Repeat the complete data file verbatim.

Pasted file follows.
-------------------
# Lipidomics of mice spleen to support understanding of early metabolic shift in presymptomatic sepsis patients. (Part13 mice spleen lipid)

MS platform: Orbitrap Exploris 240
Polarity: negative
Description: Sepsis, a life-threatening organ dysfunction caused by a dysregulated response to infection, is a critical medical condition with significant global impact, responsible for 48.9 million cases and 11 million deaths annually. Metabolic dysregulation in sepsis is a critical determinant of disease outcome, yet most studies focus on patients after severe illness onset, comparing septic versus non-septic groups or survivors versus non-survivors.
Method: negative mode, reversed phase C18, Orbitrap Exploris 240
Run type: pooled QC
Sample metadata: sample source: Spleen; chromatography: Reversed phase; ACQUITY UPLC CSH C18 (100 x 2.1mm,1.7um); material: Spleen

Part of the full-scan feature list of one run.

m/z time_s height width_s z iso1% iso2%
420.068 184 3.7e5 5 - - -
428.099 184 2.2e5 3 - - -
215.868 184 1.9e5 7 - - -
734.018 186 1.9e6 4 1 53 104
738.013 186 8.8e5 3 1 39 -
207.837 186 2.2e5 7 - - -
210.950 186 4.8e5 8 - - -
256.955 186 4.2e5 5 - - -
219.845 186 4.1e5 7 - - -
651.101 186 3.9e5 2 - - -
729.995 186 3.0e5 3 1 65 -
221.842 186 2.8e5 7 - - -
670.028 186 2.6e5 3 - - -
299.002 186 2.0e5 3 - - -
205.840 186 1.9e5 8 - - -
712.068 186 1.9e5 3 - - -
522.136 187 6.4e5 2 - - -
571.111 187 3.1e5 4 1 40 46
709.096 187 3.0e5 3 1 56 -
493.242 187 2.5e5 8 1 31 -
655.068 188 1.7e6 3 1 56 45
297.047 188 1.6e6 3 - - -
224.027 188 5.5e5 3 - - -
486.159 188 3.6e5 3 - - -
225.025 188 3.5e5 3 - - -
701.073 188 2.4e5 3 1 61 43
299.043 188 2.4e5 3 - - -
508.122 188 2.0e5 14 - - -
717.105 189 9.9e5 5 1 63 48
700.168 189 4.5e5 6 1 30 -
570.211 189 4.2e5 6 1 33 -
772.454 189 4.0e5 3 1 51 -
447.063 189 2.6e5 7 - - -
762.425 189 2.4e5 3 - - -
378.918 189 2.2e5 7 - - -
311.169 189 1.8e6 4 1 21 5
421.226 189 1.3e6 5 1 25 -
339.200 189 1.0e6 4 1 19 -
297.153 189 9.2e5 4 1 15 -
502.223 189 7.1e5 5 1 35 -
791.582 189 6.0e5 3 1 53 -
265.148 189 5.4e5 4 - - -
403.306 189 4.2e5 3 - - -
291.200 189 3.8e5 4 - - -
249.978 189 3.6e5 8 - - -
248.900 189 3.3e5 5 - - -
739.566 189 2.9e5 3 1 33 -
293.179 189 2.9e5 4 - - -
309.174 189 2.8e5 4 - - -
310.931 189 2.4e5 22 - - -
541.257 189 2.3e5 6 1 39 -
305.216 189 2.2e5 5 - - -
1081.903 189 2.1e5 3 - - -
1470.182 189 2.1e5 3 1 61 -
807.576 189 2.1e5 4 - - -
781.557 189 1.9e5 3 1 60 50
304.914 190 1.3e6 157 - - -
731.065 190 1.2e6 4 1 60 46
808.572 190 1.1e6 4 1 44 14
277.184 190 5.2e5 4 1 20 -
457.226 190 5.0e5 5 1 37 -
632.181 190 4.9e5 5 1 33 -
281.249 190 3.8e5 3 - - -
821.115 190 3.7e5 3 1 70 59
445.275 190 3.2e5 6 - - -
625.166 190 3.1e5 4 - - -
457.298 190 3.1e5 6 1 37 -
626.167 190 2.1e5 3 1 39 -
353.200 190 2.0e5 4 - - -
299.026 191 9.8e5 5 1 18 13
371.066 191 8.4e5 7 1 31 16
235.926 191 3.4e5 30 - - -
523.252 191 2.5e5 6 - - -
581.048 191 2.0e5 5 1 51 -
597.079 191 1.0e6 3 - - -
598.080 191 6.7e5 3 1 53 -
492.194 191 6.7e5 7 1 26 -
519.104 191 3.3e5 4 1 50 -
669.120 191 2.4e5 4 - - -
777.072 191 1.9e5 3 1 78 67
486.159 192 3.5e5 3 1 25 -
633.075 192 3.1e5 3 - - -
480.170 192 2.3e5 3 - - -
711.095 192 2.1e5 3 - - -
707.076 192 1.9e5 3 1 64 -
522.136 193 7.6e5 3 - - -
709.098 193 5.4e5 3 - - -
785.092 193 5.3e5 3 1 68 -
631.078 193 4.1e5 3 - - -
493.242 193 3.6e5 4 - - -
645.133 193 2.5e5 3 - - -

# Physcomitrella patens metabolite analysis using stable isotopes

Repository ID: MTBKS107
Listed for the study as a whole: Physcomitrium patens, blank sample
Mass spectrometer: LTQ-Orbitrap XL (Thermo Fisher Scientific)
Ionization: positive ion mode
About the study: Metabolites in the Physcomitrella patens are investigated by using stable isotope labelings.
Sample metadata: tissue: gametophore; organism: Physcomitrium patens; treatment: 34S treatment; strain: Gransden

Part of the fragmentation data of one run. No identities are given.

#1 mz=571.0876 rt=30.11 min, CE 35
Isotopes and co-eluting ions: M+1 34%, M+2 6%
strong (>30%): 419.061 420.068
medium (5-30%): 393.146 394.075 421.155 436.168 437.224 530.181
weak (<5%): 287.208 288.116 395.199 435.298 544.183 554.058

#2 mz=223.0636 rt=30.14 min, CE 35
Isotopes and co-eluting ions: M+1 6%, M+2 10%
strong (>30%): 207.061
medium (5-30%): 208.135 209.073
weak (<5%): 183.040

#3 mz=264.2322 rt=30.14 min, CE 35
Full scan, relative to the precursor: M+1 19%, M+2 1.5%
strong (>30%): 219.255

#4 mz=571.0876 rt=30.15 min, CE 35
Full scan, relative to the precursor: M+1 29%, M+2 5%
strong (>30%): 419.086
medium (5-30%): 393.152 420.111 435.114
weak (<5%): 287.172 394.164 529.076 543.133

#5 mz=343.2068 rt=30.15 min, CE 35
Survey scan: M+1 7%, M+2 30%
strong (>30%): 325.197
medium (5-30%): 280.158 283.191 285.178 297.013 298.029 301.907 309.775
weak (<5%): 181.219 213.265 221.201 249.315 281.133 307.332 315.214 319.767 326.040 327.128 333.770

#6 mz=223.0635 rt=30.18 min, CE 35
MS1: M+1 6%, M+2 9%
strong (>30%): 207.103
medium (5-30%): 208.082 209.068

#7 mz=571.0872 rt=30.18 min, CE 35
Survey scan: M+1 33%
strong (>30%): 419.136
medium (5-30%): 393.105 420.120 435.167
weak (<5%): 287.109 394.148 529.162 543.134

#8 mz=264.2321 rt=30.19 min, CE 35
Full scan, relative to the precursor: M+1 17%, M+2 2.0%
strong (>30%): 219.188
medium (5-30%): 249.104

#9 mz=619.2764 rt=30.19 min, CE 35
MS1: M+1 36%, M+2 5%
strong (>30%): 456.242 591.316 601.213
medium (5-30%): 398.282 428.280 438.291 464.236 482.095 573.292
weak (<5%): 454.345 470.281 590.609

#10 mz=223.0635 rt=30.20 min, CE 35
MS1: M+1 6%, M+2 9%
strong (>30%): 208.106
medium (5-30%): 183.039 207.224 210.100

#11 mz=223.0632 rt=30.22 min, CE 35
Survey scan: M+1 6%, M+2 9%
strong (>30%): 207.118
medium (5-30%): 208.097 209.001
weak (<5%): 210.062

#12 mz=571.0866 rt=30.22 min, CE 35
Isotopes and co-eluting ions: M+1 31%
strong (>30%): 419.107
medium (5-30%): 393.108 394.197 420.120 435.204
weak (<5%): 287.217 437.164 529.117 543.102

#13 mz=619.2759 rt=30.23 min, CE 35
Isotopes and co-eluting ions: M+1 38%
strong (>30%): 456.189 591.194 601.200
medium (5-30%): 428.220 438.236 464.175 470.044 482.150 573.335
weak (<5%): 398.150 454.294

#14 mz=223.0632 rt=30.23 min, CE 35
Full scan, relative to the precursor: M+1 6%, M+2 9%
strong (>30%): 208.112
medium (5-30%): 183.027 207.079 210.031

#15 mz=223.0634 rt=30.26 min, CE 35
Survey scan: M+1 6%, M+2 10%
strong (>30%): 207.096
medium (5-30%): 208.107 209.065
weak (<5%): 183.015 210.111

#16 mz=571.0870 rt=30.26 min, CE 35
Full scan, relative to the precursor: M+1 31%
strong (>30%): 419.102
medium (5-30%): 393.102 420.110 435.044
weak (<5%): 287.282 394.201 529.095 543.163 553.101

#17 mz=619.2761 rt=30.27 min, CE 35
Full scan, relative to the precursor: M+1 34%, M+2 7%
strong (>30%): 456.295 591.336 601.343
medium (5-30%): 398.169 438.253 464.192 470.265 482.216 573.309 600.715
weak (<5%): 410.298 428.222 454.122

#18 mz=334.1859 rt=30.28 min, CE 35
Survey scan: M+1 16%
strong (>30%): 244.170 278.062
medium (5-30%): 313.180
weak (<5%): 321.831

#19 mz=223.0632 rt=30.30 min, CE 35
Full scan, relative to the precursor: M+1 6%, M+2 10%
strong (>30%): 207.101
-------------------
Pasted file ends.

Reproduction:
# Lipidomics of mice spleen to support understanding of early metabolic shift in presymptomatic sepsis patients. (Part13 mice spleen lipid)

MS platform: Orbitrap Exploris 240
Polarity: negative
Description: Sepsis, a life-threatening organ dysfunction caused by a dysregulated response to infection, is a critical medical condition with significant global impact, responsible for 48.9 million cases and 11 million deaths annually. Metabolic dysregulation in sepsis is a critical determinant of disease outcome, yet most studies focus on patients after severe illness onset, comparing septic versus non-septic groups or survivors versus non-survivors.
Method: negative mode, reversed phase C18, Orbitrap Exploris 240
Run type: pooled QC
Sample metadata: sample source: Spleen; chromatography: Reversed phase; ACQUITY UPLC CSH C18 (100 x 2.1mm,1.7um); material: Spleen

Part of the full-scan feature list of one run.

m/z time_s height width_s z iso1% iso2%
420.068 184 3.7e5 5 - - -
428.099 184 2.2e5 3 - - -
215.868 184 1.9e5 7 - - -
734.018 186 1.9e6 4 1 53 104
738.013 186 8.8e5 3 1 39 -
207.837 186 2.2e5 7 - - -
210.950 186 4.8e5 8 - - -
256.955 186 4.2e5 5 - - -
219.845 186 4.1e5 7 - - -
651.101 186 3.9e5 2 - - -
729.995 186 3.0e5 3 1 65 -
221.842 186 2.8e5 7 - - -
670.028 186 2.6e5 3 - - -
299.002 186 2.0e5 3 - - -
205.840 186 1.9e5 8 - - -
712.068 186 1.9e5 3 - - -
522.136 187 6.4e5 2 - - -
571.111 187 3.1e5 4 1 40 46
709.096 187 3.0e5 3 1 56 -
493.242 187 2.5e5 8 1 31 -
655.068 188 1.7e6 3 1 56 45
297.047 188 1.6e6 3 - - -
224.027 188 5.5e5 3 - - -
486.159 188 3.6e5 3 - - -
225.025 188 3.5e5 3 - - -
701.073 188 2.4e5 3 1 61 43
299.043 188 2.4e5 3 - - -
508.122 188 2.0e5 14 - - -
717.105 189 9.9e5 5 1 63 48
700.168 189 4.5e5 6 1 30 -
570.211 189 4.2e5 6 1 33 -
772.454 189 4.0e5 3 1 51 -
447.063 189 2.6e5 7 - - -
762.425 189 2.4e5 3 - - -
378.918 189 2.2e5 7 - - -
311.169 189 1.8e6 4 1 21 5
421.226 189 1.3e6 5 1 25 -
339.200 189 1.0e6 4 1 19 -
297.153 189 9.2e5 4 1 15 -
502.223 189 7.1e5 5 1 35 -
791.582 189 6.0e5 3 1 53 -
265.148 189 5.4e5 4 - - -
403.306 189 4.2e5 3 - - -
291.200 189 3.8e5 4 - - -
249.978 189 3.6e5 8 - - -
248.900 189 3.3e5 5 - - -
739.566 189 2.9e5 3 1 33 -
293.179 189 2.9e5 4 - - -
309.174 189 2.8e5 4 - - -
310.931 189 2.4e5 22 - - -
541.257 189 2.3e5 6 1 39 -
305.216 189 2.2e5 5 - - -
1081.903 189 2.1e5 3 - - -
1470.182 189 2.1e5 3 1 61 -
807.576 189 2.1e5 4 - - -
781.557 189 1.9e5 3 1 60 50
304.914 190 1.3e6 157 - - -
731.065 190 1.2e6 4 1 60 46
808.572 190 1.1e6 4 1 44 14
277.184 190 5.2e5 4 1 20 -
457.226 190 5.0e5 5 1 37 -
632.181 190 4.9e5 5 1 33 -
281.249 190 3.8e5 3 - - -
821.115 190 3.7e5 3 1 70 59
445.275 190 3.2e5 6 - - -
625.166 190 3.1e5 4 - - -
457.298 190 3.1e5 6 1 37 -
626.167 190 2.1e5 3 1 39 -
353.200 190 2.0e5 4 - - -
299.026 191 9.8e5 5 1 18 13
371.066 191 8.4e5 7 1 31 16
235.926 191 3.4e5 30 - - -
523.252 191 2.5e5 6 - - -
581.048 191 2.0e5 5 1 51 -
597.079 191 1.0e6 3 - - -
598.080 191 6.7e5 3 1 53 -
492.194 191 6.7e5 7 1 26 -
519.104 191 3.3e5 4 1 50 -
669.120 191 2.4e5 4 - - -
777.072 191 1.9e5 3 1 78 67
486.159 192 3.5e5 3 1 25 -
633.075 192 3.1e5 3 - - -
480.170 192 2.3e5 3 - - -
711.095 192 2.1e5 3 - - -
707.076 192 1.9e5 3 1 64 -
522.136 193 7.6e5 3 - - -
709.098 193 5.4e5 3 - - -
785.092 193 5.3e5 3 1 68 -
631.078 193 4.1e5 3 - - -
493.242 193 3.6e5 4 - - -
645.133 193 2.5e5 3 - - -

# Physcomitrella patens metabolite analysis using stable isotopes

Repository ID: MTBKS107
Listed for the study as a whole: Physcomitrium patens, blank sample
Mass spectrometer: LTQ-Orbitrap XL (Thermo Fisher Scientific)
Ionization: positive ion mode
About the study: Metabolites in the Physcomitrella patens are investigated by using stable isotope labelings.
Sample metadata: tissue: gametophore; organism: Physcomitrium patens; treatment: 34S treatment; strain: Gransden

Part of the fragmentation data of one run. No identities are given.

#1 mz=571.0876 rt=30.11 min, CE 35
Isotopes and co-eluting ions: M+1 34%, M+2 6%
strong (>30%): 419.061 420.068
medium (5-30%): 393.146 394.075 421.155 436.168 437.224 530.181
weak (<5%): 287.208 288.116 395.199 435.298 544.183 554.058

#2 mz=223.0636 rt=30.14 min, CE 35
Isotopes and co-eluting ions: M+1 6%, M+2 10%
strong (>30%): 207.061
medium (5-30%): 208.135 209.073
weak (<5%): 183.040

#3 mz=264.2322 rt=30.14 min, CE 35
Full scan, relative to the precursor: M+1 19%, M+2 1.5%
strong (>30%): 219.255

#4 mz=571.0876 rt=30.15 min, CE 35
Full scan, relative to the precursor: M+1 29%, M+2 5%
strong (>30%): 419.086
medium (5-30%): 393.152 420.111 435.114
weak (<5%): 287.172 394.164 529.076 543.133

#5 mz=343.2068 rt=30.15 min, CE 35
Survey scan: M+1 7%, M+2 30%
strong (>30%): 325.197
medium (5-30%): 280.158 283.191 285.178 297.013 298.029 301.907 309.775
weak (<5%): 181.219 213.265 221.201 249.315 281.133 307.332 315.214 319.767 326.040 327.128 333.770

#6 mz=223.0635 rt=30.18 min, CE 35
MS1: M+1 6%, M+2 9%
strong (>30%): 207.103
medium (5-30%): 208.082 209.068

#7 mz=571.0872 rt=30.18 min, CE 35
Survey scan: M+1 33%
strong (>30%): 419.136
medium (5-30%): 393.105 420.120 435.167
weak (<5%): 287.109 394.148 529.162 543.134

#8 mz=264.2321 rt=30.19 min, CE 35
Full scan, relative to the precursor: M+1 17%, M+2 2.0%
strong (>30%): 219.188
medium (5-30%): 249.104

#9 mz=619.2764 rt=30.19 min, CE 35
MS1: M+1 36%, M+2 5%
strong (>30%): 456.242 591.316 601.213
medium (5-30%): 398.282 428.280 438.291 464.236 482.095 573.292
weak (<5%): 454.345 470.281 590.609

#10 mz=223.0635 rt=30.20 min, CE 35
MS1: M+1 6%, M+2 9%
strong (>30%): 208.106
medium (5-30%): 183.039 207.224 210.100

#11 mz=223.0632 rt=30.22 min, CE 35
Survey scan: M+1 6%, M+2 9%
strong (>30%): 207.118
medium (5-30%): 208.097 209.001
weak (<5%): 210.062

#12 mz=571.0866 rt=30.22 min, CE 35
Isotopes and co-eluting ions: M+1 31%
strong (>30%): 419.107
medium (5-30%): 393.108 394.197 420.120 435.204
weak (<5%): 287.217 437.164 529.117 543.102

#13 mz=619.2759 rt=30.23 min, CE 35
Isotopes and co-eluting ions: M+1 38%
strong (>30%): 456.189 591.194 601.200
medium (5-30%): 428.220 438.236 464.175 470.044 482.150 573.335
weak (<5%): 398.150 454.294

#14 mz=223.0632 rt=30.23 min, CE 35
Full scan, relative to the precursor: M+1 6%, M+2 9%
strong (>30%): 208.112
medium (5-30%): 183.027 207.079 210.031

#15 mz=223.0634 rt=30.26 min, CE 35
Survey scan: M+1 6%, M+2 10%
strong (>30%): 207.096
medium (5-30%): 208.107 209.065
weak (<5%): 183.015 210.111

#16 mz=571.0870 rt=30.26 min, CE 35
Full scan, relative to the precursor: M+1 31%
strong (>30%): 419.102
medium (5-30%): 393.102 420.110 435.044
weak (<5%): 287.282 394.201 529.095 543.163 553.101

#17 mz=619.2761 rt=30.27 min, CE 35
Full scan, relative to the precursor: M+1 34%, M+2 7%
strong (>30%): 456.295 591.336 601.343
medium (5-30%): 398.169 438.253 464.192 470.265 482.216 573.309 600.715
weak (<5%): 410.298 428.222 454.122

#18 mz=334.1859 rt=30.28 min, CE 35
Survey scan: M+1 16%
strong (>30%): 244.170 278.062
medium (5-30%): 313.180
weak (<5%): 321.831

#19 mz=223.0632 rt=30.30 min, CE 35
Full scan, relative to the precursor: M+1 6%, M+2 10%
strong (>30%): 207.101